How your peers make it work
Once in a lifetime experiences denote something rare. They don’t happen each week, month, or even year. They are special and the opportunity for them to surface are few and far between. They can mean everything from cheering on a favorite sports team at the Super Bowl or World Series or marking a milestone anniversary or birthday with a trip that revolves around concert tickets to see a beloved musician. For many travel advisors I spoke to, it’s all these things I’ve mentioned and more. In fact, this year it’s even packing the family up to experience the wonder of attending the Olympics.
Wendy Walker has been an IC for five years at her home office in Keller, Texas, where she is affiliated with host agency, Palm Coast Travel. She is currently in the process of booking two separate families on a once-in-a-lifetime trip to Tokyo, Japan for the Summer Olympics. Walker recognizes how impactful these experiences are going to be and she’s willing to give it all she’s got to impress her clients and keep them coming back for more.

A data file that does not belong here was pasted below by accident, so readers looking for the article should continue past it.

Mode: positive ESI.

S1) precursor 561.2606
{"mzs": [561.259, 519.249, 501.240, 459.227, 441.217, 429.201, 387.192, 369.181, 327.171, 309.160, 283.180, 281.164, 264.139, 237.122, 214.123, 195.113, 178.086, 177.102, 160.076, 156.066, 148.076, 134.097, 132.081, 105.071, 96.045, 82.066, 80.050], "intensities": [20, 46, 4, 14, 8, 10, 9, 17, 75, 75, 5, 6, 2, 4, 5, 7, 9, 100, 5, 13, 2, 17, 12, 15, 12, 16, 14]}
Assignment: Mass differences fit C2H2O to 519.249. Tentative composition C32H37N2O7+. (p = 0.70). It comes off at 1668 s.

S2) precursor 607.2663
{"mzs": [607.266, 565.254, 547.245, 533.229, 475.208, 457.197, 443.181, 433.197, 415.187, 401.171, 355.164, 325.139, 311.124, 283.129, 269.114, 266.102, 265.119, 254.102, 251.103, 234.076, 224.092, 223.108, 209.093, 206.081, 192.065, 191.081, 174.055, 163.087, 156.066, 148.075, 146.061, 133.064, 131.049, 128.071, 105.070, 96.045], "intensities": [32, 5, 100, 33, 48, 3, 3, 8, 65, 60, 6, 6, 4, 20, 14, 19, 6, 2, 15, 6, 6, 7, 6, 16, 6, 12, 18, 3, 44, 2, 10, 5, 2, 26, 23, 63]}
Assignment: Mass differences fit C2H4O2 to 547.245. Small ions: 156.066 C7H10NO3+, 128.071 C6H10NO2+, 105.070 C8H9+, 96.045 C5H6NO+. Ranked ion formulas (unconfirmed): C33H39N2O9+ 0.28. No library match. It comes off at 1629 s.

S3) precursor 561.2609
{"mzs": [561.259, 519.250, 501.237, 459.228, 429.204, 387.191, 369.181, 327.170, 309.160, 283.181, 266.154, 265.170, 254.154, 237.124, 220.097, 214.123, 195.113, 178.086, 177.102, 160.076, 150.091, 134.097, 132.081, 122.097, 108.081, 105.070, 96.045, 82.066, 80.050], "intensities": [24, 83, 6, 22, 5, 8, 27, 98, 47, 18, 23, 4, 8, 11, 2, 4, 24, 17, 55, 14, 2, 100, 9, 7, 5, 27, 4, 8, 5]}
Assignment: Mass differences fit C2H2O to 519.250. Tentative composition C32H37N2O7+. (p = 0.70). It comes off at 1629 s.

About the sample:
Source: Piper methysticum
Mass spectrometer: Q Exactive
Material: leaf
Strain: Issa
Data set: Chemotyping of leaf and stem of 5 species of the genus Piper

When she first started looking for packages for each of them, the pricing was outrageous, prompting her to approach and price each part of the trip separately. Fortunately, her host agency has a Facebook chat group that she relies heavily on for advisor peer advice and recommendations. Knowing that no trip would take place without tickets to the events, that’s where she knew she needed to begin. After roaming the Internet and doing her due diligence, it was her group chat that finally led her to a reputable events company that was able to offer her not only great seats at a reasonable price, but commission on the sale, and peace of mind for her and her clients.
“I am seeing people with two income families and more discretionary income wanting to do bigger and more higher dollar trips nowadays and I think it has to do with the YOLO mentality,” said Walker. “They are realizing that it’s worth it. They’re not buying their kids gifts (that they will throw away six months later) for the holidays, instead they are buying them experiences. They are creating memories. It’s a ‘go big or go home mentality.’”